Shots - Health News
2:16 pm
Wed May 15, 2013

How Researchers Cloned Human Embryos

Human embryos grow in a petri dish two days after scientists in Oregon cloned them from a donor's skin cell.
http://www.flickr.com/photos/ohsunews/8726915230/in/photostream/ Courtesy of OHSU Photos

Originally published on Wed May 15, 2013 3:49 pm

Scientists in Oregon have achieved something that many thought might be impossible.

They said Wednesday that they have cloned human embryos and then harvested the embryo's stem cells.

The discovery, if it holds up, means scientists would be able to make personalized stem cells, with their genetic code almost perfectly matched to that of a patient.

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Thistle and Shamrock
2:03 pm
Wed May 15, 2013

Thistle And Shamrock: Miles Of Isles

From the Northern Isles of Shetland and Orkney, to the Hebrides, the Isle of Man and Rathlin Island off the northern Irish coast, this week's diverse choice of music is insular only in the geographical sense.

Copyright 2013 NPR. To see more, visit http://www.npr.org/.

The Two-Way
2:00 pm
Wed May 15, 2013

Publisher Threatens Librarian With $1 Billion Lawsuit

A scholarly publisher has issued a warning to Jeffrey Beall, a librarian who writes about what he calls "predatory" practices in the scholarly publishing industry, threatening him with a $1 billion lawsuit for his blog posts criticizing the company.

Beall is an academic librarian at the University of Colorado; he writes about the journal industry on his personal blog, Scholarly Open Access.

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The Two-Way
1:49 pm
Wed May 15, 2013

Walmart Has Its Own Plan To Help Bangladesh Garment Workers

A Wal-Mart store in Paramount, Calif. The company announced it would conduct its own inspections at Bangladeshi factories that produce its goods rather than joining an agreement with other Western retailers.
Frederic J. Brown AFP/Getty Images

Originally published on Wed May 15, 2013 2:30 pm

Wal-Mart says it has drafted its own plan for improving safety at garment factories in Bangladesh rather than join other Western retailers in a legally binding agreement to pay for improved conditions for workers in the South Asian country.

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The Record
1:39 pm
Wed May 15, 2013

The Canadian Astronaut's Accompanist

Canadian astronaut Chris Hadfield. The video of Commander Hadfield's performance of David Bowie's song "Space Oddity" has been viewed more than 11 million times since it was posted to YouTube.
YouTube

Originally published on Sun May 19, 2013 8:26 am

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All Songs Considered
1:34 pm
Wed May 15, 2013

First Watch: Sam Amidon, 'As I Roved'

Courtesy of the artist

Originally published on Thu May 16, 2013 11:30 am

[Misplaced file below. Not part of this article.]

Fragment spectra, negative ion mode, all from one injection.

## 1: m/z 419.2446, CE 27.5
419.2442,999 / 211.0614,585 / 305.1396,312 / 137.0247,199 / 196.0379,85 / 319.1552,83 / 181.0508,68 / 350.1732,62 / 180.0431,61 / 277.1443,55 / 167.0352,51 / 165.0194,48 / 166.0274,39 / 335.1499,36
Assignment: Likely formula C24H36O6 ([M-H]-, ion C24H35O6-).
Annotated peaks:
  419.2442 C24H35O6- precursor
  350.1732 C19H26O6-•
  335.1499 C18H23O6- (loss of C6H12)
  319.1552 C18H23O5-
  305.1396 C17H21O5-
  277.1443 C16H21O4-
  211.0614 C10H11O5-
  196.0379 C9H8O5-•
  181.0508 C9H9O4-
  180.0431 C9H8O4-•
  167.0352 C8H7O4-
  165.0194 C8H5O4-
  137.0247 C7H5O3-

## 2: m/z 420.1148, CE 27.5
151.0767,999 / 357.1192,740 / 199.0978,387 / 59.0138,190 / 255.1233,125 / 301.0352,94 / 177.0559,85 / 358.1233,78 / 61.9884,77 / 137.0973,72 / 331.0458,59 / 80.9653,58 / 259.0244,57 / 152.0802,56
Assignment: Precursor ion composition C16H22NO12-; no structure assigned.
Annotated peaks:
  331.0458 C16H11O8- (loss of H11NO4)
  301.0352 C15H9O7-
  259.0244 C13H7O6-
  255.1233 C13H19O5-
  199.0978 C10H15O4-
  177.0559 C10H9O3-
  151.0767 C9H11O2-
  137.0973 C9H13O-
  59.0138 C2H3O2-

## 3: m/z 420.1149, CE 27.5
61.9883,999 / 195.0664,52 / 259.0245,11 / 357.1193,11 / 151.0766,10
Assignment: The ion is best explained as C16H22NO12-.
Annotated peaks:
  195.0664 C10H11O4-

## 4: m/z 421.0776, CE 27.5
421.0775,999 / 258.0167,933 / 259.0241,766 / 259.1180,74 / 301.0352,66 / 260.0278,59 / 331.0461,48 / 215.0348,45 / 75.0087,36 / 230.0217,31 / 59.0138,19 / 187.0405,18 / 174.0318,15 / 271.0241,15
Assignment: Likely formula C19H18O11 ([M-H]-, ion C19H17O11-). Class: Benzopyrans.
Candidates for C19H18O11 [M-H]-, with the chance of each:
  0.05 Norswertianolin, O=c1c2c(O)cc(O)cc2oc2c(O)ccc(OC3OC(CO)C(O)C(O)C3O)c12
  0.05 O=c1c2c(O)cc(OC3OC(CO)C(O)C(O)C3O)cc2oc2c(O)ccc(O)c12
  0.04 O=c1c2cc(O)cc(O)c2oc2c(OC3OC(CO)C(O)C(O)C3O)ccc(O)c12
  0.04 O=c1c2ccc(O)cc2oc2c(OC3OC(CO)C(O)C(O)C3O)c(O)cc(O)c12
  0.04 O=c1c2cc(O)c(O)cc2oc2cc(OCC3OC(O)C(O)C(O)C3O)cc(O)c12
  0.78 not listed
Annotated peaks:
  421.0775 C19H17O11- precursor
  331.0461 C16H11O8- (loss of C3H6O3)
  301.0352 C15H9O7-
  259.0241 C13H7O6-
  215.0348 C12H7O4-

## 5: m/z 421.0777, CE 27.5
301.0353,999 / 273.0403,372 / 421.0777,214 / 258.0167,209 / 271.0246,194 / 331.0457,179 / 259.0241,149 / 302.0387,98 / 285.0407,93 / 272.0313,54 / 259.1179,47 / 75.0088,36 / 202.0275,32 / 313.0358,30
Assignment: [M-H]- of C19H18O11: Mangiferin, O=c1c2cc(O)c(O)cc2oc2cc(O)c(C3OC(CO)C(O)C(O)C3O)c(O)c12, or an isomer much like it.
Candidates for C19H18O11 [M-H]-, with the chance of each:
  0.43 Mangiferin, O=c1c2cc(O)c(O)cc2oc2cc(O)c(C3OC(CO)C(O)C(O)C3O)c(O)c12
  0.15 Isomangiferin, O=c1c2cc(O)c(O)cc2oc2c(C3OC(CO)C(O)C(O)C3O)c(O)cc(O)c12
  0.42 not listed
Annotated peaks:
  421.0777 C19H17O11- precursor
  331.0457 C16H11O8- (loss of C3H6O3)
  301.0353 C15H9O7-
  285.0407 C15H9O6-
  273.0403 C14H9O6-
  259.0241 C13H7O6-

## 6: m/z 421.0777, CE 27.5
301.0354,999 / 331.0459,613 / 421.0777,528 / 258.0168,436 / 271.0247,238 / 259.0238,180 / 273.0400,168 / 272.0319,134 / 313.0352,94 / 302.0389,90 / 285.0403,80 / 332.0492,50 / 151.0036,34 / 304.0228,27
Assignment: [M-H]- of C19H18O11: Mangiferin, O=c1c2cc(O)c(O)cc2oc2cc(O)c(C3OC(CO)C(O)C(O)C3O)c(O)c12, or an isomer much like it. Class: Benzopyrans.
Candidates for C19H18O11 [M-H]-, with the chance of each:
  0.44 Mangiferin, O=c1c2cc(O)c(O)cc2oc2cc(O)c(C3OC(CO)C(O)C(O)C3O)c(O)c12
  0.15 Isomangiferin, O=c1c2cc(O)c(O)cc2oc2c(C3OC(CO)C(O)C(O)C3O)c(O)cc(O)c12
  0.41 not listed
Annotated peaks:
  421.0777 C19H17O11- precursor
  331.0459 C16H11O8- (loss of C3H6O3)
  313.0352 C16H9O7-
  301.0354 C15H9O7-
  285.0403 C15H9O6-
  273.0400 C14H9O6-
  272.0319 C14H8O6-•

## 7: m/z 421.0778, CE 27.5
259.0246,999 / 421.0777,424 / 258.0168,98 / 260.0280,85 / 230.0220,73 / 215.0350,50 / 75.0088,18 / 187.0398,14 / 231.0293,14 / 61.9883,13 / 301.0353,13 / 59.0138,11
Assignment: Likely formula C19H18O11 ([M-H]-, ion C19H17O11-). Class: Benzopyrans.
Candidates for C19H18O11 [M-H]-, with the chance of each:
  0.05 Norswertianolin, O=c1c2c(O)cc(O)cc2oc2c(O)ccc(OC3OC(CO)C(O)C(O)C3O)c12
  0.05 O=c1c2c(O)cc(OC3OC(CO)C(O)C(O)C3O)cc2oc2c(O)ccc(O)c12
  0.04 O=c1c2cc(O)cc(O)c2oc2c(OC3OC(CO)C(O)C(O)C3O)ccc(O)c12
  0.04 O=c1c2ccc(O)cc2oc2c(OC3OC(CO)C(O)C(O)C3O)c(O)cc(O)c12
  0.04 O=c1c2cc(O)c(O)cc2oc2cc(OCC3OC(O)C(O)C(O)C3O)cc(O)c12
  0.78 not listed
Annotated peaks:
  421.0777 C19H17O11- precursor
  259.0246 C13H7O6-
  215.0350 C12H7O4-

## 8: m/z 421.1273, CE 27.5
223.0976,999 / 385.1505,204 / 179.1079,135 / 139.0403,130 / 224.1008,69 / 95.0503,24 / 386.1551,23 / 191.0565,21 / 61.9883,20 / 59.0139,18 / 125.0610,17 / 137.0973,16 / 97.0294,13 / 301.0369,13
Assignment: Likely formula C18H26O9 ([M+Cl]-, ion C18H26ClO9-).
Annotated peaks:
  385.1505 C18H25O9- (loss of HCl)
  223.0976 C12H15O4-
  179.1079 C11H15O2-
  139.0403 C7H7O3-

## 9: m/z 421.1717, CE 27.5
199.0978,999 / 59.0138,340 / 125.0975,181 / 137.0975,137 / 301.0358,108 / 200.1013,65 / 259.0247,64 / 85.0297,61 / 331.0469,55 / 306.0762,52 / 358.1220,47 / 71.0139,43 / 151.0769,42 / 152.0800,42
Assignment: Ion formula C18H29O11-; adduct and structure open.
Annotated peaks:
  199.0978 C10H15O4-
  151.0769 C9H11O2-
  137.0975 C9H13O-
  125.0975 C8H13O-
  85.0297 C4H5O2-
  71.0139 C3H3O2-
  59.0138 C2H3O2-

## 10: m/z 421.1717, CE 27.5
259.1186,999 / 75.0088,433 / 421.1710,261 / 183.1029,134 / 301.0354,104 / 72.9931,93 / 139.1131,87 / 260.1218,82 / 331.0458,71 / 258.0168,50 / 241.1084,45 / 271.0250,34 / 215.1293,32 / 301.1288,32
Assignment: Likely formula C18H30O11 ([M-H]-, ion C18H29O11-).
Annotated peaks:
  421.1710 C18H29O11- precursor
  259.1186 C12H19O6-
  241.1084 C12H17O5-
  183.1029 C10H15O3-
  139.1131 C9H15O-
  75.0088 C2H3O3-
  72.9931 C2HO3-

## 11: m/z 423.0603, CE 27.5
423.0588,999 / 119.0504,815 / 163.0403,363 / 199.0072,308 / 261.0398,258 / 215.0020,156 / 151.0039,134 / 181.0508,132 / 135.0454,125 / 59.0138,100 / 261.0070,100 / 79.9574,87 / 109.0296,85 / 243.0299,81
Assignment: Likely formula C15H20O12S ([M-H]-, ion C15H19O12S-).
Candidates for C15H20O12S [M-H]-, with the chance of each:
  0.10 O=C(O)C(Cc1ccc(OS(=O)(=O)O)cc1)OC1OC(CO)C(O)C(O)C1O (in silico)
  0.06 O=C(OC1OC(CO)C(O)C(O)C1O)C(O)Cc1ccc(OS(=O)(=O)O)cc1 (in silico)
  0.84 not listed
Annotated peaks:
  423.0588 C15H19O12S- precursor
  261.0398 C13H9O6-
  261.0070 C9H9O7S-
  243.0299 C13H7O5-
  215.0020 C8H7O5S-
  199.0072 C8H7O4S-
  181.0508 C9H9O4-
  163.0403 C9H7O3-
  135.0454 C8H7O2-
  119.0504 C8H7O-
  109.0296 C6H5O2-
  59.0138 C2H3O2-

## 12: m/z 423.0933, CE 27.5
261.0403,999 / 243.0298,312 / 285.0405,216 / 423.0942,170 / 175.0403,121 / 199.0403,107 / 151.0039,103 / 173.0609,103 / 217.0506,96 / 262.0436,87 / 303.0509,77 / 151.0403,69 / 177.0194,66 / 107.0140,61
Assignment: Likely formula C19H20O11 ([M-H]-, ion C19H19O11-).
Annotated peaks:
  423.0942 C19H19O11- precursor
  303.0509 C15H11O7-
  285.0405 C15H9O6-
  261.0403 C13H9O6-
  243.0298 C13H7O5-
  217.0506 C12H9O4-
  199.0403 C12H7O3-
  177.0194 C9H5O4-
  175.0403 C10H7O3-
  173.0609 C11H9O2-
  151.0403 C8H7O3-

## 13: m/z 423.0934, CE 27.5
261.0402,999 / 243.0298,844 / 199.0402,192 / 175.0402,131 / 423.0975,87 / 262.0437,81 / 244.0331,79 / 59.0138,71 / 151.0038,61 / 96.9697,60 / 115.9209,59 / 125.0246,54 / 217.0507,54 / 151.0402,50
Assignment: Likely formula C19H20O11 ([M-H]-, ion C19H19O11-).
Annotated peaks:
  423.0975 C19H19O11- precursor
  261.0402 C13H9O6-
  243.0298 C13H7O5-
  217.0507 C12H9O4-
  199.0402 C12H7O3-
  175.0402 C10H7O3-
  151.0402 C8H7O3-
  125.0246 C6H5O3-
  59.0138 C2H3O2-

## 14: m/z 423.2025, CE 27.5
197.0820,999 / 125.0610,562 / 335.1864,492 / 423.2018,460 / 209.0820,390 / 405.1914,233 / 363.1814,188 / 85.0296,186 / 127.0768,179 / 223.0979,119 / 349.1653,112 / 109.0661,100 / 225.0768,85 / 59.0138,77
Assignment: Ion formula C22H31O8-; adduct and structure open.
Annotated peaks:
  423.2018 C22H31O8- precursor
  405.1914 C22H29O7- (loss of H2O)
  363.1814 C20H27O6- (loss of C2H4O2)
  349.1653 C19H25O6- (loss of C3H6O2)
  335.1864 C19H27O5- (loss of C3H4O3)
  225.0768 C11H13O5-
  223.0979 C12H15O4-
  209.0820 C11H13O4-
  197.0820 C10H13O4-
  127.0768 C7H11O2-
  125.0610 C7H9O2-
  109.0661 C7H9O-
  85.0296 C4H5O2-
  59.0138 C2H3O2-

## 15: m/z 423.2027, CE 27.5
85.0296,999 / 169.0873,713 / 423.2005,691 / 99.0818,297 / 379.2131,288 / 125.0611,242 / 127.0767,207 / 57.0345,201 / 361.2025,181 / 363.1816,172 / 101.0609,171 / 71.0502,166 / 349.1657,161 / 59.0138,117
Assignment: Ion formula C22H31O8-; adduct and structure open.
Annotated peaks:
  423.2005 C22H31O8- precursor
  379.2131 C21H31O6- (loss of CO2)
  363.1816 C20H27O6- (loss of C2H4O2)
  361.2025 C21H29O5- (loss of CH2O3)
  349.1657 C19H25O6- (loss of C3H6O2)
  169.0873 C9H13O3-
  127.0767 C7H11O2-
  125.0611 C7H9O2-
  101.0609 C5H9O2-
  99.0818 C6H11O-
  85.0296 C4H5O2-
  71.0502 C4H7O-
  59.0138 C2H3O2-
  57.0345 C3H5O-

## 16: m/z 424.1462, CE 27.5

Vermont folksinger Sam Amidon says he intentionally borrowed lines from older songs for his new mountain ballad "As I Roved Out." The result is an erratic narrative, played out brilliantly in an absorbing (and comical) new video about a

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Parallels
1:11 pm
Wed May 15, 2013

After Two Years In Hiding, A Bahraini Blogger Escapes

Online activist Ali Abdulemam (right) is greeted in Manama, Bahrain, on Feb. 23, 2011, shortly after anti-government protests began. Wanted by the government, he went into hiding the following month. He escaped from Bahrain after two years underground and made his first public appearance Wednesday in Oslo, Norway.
Mazen Mahdi EPA/Landov

Originally published on Wed May 15, 2013 1:44 pm

The Arab world was aflame in March 2011. Longtime rulers in Tunisia and Egypt had been toppled. NATO was poised to attack Libyan government forces. The Syrian uprising was just beginning. And on the small island nation of Bahrain, the government was cracking down on pro-democracy protesters.

Across Bahrain, protest leaders were rounded up and some were quickly tried, convicted and sentenced to prison. The writing was on the wall for the leaders of the movement, including Ali Abdulemam.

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Health
1:10 pm
Wed May 15, 2013

Analyzing The Language Of Suicide Notes To Help Save Lives

Originally published on Thu May 16, 2013 12:20 pm

Transcript

NEAL CONAN, HOST:

Every 14 minutes, someone in this country commits suicide, and research on ways to reduce that grim statistic appears to be on a plateau. In other words, psychologists don't have much in the way of new ideas - at least, right now - except maybe for what's described as groundbreaking work on the notes that those who kill themselves sometimes leave behind. A team of researchers at the Cincinnati Children's Hospital use computers to break down the language in these messages of despair, in the hope that they can better identify those at risk.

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U.S.
1:06 pm
Wed May 15, 2013

Looking Ahead: Chris Hedges On Poverty, Politics, U.S. Culture

Transcript

NEAL CONAN, HOST:

This is TALK OF THE NATION. I'm Neal Conan in Washington. Today as part of our Looking Ahead series, we'll talk with writer Chris Hedges, former New York Times foreign correspondent and old friend and colleague who's joined us many times over the years, going back to what's probably still his best known book, "War Is a Force That Gives Us Meaning."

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Your Health
1:00 pm
Wed May 15, 2013

Treadmill Desks And The Benefits Of 'Walking Alive'

Transcript

NEAL CONAN, HOST:

This is TALK OF THE NATION. I'm Neal Conan.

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